The following is a Plus Edition article, written by and copyright by Dick Eastman. 

Technology is great, but it is never perfect. In today’s fast-changing world, obsolescence can be a big issue. Writing in the New York Times, Farhad Manjoo describes the plight of the person who purchased a Nook e-book reader a few years ago. It certainly seemed like a wise purchase at the time. In 2011, Consumer Reports proclaimed the Nook the best e-reader in the land, saying it surpassed the Kindle in just about every way.

Barnes & Noble has never made a profit on Nook sales, and now the company has laid off nearly all of its Nook hardware engineers. (See the article at http://www.businessinsider.com/barnes-and-noble-hardware-engineering-staff-2014-2 for details.) The future of the Nook is unknown, but the latest news doesn’t look good. In the New York Times article, Farhad Manjoo writes, “… the Nook’s end looks nigh. If you own a Nook, the fate of your books may now be up in the air. Sorry, you bet on the wrong horse.”

Of course, the Nook owners are not the only ones to be left high and dry with obsolete devices.

(+) Genealogy on a Stick

The following is a Plus Edition article, written by and copyright by Dick Eastman. 

Now you can carry your favorite computer programs along with all of your bookmarks, settings, email and more with you. You can use them on any Windows computer, all without leaving any personal data behind. You can do this by installing some, but not all, Windows programs onto a flash drive.

To be sure, most Windows programs will not install properly on a flash drive that is to be moved from computer to computer. The majority of Windows programs insist upon writing to the Windows Registry and also placing files in Windows’ system directories. However, a few enterprising programmers have found ways around this by modifying a number of programs. You still cannot install Microsoft Word or Microsoft Excel or even Family Tree Maker onto a flash drive and then take it to another Windows computer for use. However, more than 300 other programs have been modified to run from a flash drive.

Using any of these modified programs, you can plug the flash drive into any Windows computer, such as the one on your desk at work or at a friend’s house or at a public library or at an Internet café. You can run any or all of these programs directly from the flash drive; they do not need to be installed on the computer’s hard drive. When finished, you remove the flash drive and take it with you. Best of all, your data goes with you as well. These modified programs do not write to the Windows Registry and do not leave any data behind on the computer’s hard drive. As a result, your data is secure. Your data only exists on the flash drive in your pocket or purse.

You can have everything you need for work and play with you on every PC you use. At work, at home, at school, visiting family and friends, at a library, even while traveling. And all your bookmarks, emails, personal files and settings stay right on your flash drive, as well. Now you can have your own browser with all your favorite bookmarks and extensions, your full office suite, your photo editor, your entire music collection, the presentations you plan to make, your favorite games, your development tools, a genealogy program, and more. Nothing gets left behind on the computer you used. Now, every PC becomes your PC.

The remainder of this article is for Plus Edition subscribers only. SUBSCRIBE NOW to read this article.

If you have a Plus Edition user ID and password, you can read the full article right now at no additional charge in this web site’s Plus Edition at http://eogn.com/wp/?p=29288. This article will remain online for several weeks.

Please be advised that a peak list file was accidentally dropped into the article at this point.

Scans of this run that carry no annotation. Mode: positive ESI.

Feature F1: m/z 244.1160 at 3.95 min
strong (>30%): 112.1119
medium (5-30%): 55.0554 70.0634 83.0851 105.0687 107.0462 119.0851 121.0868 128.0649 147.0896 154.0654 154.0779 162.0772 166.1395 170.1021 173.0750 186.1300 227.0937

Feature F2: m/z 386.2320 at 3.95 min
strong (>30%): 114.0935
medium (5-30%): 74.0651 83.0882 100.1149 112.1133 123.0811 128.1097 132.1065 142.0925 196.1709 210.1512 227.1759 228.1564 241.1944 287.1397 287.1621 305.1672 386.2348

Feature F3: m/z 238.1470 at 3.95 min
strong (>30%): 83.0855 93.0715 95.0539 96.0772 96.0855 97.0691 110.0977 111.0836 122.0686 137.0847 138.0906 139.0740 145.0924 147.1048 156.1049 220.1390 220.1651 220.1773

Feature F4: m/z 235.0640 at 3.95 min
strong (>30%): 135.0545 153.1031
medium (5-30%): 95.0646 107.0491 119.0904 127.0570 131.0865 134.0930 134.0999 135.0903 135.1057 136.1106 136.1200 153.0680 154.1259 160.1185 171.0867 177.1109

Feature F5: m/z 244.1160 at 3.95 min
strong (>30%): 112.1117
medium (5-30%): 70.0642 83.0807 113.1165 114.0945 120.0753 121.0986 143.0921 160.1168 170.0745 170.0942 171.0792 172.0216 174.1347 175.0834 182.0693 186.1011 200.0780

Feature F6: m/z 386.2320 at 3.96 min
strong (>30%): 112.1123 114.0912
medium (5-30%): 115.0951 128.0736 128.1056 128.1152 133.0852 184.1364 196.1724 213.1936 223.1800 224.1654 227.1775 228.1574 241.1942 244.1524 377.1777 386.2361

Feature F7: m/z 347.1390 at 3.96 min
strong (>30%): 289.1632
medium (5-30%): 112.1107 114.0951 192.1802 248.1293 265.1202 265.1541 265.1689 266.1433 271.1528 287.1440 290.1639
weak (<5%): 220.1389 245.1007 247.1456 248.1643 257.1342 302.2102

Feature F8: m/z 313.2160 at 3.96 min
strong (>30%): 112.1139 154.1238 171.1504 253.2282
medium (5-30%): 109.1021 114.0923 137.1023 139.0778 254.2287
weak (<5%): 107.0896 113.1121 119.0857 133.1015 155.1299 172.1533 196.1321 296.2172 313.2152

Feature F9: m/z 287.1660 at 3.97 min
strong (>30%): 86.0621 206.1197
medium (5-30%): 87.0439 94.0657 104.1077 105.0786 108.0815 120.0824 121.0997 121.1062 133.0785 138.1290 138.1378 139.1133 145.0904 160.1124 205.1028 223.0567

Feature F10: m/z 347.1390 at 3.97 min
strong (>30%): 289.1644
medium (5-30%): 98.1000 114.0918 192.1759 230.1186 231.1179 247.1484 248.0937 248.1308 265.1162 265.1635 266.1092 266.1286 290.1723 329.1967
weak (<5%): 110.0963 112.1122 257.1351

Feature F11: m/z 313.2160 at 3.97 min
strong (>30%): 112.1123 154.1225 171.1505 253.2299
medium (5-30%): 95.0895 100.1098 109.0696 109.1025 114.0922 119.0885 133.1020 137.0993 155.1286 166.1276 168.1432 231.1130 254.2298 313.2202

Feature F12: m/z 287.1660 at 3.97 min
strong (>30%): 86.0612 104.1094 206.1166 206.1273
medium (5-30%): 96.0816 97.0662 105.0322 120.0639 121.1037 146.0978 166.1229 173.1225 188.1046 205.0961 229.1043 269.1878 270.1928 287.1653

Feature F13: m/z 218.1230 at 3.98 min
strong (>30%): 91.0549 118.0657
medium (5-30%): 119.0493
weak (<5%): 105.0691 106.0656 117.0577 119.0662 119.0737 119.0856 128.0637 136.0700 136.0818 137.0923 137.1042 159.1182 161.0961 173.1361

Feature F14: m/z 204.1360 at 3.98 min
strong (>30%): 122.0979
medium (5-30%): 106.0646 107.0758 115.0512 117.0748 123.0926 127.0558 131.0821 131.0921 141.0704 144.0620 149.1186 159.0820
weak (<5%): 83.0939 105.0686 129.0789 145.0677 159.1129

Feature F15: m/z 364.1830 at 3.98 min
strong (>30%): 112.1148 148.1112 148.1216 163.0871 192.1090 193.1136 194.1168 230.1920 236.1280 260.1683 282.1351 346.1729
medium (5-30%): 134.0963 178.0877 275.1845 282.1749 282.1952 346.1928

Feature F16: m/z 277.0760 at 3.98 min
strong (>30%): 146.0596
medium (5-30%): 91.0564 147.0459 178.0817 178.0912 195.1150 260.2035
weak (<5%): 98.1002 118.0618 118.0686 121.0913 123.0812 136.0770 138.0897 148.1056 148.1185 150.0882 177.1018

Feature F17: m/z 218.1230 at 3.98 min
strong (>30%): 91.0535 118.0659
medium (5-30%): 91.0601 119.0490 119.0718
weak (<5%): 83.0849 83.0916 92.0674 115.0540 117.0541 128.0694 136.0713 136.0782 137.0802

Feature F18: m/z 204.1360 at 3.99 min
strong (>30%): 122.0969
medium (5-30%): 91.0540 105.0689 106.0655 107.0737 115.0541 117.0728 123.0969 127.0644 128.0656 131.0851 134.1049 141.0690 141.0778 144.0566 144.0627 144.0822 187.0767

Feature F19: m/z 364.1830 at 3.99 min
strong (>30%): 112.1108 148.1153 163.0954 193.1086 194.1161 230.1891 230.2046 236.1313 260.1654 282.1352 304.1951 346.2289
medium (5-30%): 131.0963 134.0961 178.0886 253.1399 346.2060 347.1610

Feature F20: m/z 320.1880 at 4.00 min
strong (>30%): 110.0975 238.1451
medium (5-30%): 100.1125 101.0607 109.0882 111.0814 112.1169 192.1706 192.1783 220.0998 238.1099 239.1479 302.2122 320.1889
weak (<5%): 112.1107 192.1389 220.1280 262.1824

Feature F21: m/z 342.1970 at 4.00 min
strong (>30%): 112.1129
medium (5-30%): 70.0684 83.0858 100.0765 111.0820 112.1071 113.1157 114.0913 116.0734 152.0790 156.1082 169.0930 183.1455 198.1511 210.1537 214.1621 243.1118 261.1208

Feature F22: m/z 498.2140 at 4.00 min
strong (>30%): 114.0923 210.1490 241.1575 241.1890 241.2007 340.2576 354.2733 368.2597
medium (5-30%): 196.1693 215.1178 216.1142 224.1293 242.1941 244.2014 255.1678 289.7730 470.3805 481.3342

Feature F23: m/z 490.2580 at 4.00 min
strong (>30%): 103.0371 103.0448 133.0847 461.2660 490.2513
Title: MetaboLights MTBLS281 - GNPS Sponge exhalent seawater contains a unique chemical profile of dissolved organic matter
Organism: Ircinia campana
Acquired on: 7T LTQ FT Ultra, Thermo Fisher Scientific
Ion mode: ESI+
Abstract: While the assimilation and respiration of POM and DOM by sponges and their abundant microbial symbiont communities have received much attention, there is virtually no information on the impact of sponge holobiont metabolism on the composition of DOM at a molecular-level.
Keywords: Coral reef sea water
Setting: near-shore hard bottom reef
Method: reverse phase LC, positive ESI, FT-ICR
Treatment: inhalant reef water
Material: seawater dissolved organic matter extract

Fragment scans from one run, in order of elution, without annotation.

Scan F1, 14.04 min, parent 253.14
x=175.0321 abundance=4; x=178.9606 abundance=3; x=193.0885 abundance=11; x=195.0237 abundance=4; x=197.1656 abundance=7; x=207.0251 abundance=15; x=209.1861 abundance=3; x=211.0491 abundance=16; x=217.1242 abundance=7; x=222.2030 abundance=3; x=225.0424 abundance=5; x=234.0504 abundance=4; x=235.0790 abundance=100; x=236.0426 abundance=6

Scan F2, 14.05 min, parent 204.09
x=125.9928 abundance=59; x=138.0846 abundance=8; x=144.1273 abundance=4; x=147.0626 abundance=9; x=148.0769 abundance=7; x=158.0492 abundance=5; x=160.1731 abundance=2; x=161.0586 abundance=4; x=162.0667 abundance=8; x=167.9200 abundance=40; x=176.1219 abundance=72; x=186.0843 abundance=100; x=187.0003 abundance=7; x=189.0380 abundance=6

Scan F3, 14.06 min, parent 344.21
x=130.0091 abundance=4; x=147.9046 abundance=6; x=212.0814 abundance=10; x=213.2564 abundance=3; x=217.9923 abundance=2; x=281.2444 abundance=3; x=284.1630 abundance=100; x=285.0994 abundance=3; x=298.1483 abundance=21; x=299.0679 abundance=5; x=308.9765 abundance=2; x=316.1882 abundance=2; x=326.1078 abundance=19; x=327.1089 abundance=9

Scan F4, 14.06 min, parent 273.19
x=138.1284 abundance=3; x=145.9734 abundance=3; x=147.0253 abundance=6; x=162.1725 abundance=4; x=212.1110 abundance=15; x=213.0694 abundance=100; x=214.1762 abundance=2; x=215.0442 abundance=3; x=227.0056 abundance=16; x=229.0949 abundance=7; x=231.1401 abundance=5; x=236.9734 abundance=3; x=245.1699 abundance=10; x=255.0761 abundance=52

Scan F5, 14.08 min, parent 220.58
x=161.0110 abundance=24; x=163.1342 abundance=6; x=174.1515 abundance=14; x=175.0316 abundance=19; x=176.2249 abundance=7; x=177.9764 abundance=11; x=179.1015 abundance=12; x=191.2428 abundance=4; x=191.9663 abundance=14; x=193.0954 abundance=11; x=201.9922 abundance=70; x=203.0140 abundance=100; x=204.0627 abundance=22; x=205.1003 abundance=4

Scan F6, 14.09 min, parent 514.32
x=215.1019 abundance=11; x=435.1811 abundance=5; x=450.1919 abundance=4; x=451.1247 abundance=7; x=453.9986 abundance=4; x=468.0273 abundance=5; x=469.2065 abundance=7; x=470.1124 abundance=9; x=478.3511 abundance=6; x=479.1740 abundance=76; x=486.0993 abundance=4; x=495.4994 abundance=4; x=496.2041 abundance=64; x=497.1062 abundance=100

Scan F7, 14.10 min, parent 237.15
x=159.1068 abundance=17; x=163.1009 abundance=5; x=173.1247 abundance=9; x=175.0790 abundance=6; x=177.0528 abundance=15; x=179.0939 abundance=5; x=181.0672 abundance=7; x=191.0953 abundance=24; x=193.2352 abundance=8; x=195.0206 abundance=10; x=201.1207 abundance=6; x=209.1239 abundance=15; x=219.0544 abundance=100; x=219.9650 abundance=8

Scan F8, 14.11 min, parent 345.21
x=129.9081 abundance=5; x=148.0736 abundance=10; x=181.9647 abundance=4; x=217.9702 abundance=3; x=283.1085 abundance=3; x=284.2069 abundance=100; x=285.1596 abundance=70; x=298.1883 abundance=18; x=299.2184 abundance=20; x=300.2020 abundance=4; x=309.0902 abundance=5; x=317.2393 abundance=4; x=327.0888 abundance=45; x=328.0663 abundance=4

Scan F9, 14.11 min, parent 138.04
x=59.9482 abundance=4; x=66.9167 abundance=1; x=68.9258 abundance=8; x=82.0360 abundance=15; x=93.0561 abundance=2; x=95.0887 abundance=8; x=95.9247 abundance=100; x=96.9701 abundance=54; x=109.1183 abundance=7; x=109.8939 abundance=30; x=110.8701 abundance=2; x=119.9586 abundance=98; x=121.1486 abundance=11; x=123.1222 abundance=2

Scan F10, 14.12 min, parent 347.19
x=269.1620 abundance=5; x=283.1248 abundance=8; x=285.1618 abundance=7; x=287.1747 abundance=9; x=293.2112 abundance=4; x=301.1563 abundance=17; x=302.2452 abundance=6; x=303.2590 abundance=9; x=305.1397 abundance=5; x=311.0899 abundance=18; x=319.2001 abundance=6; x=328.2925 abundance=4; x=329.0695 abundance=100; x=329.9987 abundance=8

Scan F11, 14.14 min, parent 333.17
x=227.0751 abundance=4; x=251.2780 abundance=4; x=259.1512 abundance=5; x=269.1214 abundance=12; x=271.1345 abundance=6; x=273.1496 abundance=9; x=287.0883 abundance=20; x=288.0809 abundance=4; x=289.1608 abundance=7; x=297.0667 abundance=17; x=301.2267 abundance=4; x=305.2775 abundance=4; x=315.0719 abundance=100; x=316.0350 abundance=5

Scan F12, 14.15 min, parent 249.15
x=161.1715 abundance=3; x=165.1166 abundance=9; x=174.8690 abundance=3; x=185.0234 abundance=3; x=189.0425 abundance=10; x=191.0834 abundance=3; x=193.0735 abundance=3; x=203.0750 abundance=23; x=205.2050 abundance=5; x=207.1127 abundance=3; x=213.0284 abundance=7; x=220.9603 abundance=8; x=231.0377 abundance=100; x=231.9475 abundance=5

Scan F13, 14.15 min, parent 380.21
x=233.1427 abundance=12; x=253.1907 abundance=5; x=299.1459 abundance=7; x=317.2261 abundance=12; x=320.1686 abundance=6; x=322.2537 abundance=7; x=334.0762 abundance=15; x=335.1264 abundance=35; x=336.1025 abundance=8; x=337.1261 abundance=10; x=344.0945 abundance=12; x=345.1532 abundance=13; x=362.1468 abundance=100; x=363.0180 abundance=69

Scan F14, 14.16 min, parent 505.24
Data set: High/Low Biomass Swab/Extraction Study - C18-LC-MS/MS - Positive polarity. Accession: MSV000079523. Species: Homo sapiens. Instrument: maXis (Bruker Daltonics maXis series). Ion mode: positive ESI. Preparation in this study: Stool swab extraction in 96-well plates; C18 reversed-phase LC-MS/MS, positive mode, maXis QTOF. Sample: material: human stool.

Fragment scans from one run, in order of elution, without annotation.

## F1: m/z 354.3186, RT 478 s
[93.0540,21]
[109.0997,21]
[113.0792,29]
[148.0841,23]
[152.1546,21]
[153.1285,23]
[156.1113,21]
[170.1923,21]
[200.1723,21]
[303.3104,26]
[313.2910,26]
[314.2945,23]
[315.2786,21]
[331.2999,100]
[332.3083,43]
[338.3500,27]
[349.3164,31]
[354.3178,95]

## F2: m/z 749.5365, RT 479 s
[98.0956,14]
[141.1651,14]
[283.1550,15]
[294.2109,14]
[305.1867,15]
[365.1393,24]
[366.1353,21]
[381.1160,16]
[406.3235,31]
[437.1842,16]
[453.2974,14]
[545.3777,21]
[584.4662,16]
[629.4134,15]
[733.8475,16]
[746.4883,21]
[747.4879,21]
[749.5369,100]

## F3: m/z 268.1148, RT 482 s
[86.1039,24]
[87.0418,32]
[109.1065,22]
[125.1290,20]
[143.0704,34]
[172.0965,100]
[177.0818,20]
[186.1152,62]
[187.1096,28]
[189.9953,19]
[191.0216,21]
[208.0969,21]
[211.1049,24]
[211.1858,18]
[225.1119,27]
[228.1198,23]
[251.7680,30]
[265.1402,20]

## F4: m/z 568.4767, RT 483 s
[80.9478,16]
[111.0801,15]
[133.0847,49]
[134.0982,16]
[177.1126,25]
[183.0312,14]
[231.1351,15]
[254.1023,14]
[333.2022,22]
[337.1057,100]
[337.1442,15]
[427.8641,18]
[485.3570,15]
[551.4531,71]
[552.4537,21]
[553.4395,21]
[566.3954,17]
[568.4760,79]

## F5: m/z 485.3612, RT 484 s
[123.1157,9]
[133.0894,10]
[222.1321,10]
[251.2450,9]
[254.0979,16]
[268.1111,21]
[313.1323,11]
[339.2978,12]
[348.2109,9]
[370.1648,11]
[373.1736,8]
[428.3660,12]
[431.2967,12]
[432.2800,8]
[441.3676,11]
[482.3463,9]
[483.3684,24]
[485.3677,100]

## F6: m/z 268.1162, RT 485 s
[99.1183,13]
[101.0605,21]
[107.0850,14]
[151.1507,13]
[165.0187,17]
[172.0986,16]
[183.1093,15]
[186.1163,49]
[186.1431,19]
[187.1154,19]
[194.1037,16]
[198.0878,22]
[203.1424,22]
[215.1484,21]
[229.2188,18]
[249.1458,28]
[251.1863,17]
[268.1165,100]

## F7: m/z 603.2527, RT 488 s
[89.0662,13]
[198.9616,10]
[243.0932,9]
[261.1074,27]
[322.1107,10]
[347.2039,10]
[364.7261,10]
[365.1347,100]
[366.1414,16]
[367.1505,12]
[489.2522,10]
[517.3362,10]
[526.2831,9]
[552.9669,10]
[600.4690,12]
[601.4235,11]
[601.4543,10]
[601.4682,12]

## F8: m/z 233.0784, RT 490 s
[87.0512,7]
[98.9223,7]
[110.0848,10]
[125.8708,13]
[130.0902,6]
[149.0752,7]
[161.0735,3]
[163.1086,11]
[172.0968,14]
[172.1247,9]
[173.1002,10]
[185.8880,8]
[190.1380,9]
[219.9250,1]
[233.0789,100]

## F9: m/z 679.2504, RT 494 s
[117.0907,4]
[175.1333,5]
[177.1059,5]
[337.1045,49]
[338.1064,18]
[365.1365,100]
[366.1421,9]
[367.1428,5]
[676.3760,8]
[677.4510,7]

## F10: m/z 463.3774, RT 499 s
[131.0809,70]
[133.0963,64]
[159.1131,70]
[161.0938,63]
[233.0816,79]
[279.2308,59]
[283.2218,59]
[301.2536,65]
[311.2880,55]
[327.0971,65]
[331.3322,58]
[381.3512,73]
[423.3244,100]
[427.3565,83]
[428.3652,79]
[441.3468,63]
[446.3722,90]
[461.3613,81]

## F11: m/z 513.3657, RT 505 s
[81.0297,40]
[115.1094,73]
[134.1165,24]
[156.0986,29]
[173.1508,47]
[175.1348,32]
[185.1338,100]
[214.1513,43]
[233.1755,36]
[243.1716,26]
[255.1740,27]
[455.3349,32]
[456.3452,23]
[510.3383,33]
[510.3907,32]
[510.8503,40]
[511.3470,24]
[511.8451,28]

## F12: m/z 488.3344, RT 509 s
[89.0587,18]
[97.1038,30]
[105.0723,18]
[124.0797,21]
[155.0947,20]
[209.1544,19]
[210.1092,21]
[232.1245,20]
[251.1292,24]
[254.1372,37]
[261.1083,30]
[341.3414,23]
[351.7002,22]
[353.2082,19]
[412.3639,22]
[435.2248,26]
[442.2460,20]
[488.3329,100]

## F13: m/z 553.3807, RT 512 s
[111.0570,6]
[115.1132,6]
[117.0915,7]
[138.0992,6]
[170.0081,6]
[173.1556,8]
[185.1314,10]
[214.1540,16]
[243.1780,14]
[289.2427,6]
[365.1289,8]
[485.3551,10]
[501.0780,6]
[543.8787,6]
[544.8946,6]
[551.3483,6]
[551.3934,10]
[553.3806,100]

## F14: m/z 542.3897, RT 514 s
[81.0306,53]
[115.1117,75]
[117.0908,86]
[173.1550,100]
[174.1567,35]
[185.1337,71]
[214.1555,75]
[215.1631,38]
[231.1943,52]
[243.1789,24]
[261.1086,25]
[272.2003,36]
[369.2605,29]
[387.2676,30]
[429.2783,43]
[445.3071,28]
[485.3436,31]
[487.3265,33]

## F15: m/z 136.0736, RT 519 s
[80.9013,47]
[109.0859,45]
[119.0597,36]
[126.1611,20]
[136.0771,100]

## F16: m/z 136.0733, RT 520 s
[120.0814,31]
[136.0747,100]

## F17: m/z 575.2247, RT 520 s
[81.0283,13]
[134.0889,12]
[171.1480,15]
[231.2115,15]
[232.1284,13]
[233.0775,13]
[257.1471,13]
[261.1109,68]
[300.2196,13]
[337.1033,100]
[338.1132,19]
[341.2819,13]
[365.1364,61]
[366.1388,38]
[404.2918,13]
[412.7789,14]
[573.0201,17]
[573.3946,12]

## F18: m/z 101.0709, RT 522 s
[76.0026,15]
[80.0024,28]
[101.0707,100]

If you do not remember your Plus Edition user ID or password, you can retrieve them at http://www.eogn.com/wp/ and click on “Forgot password?”

If you decide to subscribe to the Plus Edition right now, you will be able to immediately read this article online. What sort of articles can you read in the Plus Edition? Click here to find out.

For more information about subscribing to the Plus Edition of Eastman’s Online Genealogy Newsletter, visit http://blog.eogn.com/subscribe-to-the-plus-edition.

(+) Epidemics

The following is a Plus Edition article written by and copyright by Dick Eastman. 

The rampant spread of disease was common in the days before penicillin and other “wonder drugs” of the twentieth century. Our ancestors lived in fear of epidemics, and many of them died as the result of simple diseases that could be cured today with an injection or a prescription.

If you ever wondered why a large number of your ancestors disappeared during a certain period in history, you may want to investigate the possibility of an epidemic. Many cases of people disappearing from records can be traced to dying during an epidemic or moving away from the affected area.

(+) The Easy Way of Finding Genealogy Books, Maps, e-Books, Periodicals, and Much More

The following is a Plus Edition article written by and copyright by Dick Eastman. 

Today’s online resources offer access to information that was undreamed of only a couple of decades ago. For a century or more, each library has maintained a catalog that provides an index to its holdings. In order to determine if a particular library had information of interest, individuals have always needed to visit the library in person to look through the thousands of index cards, typically arranged in alphabetical order by title, topic, and author’s name. A few libraries did offer “look up by mail” services. That is, you could write a letter to the library staff and ask them to look in the library’s card catalog for you. Look up by mail has always been slow and sometimes expensive. The person making the request typically has to supply a self-addressed, stamped envelope for the reply. The expenses of two-way postage plus purchase of envelopes can add up quickly when sending requests to hundred of libraries!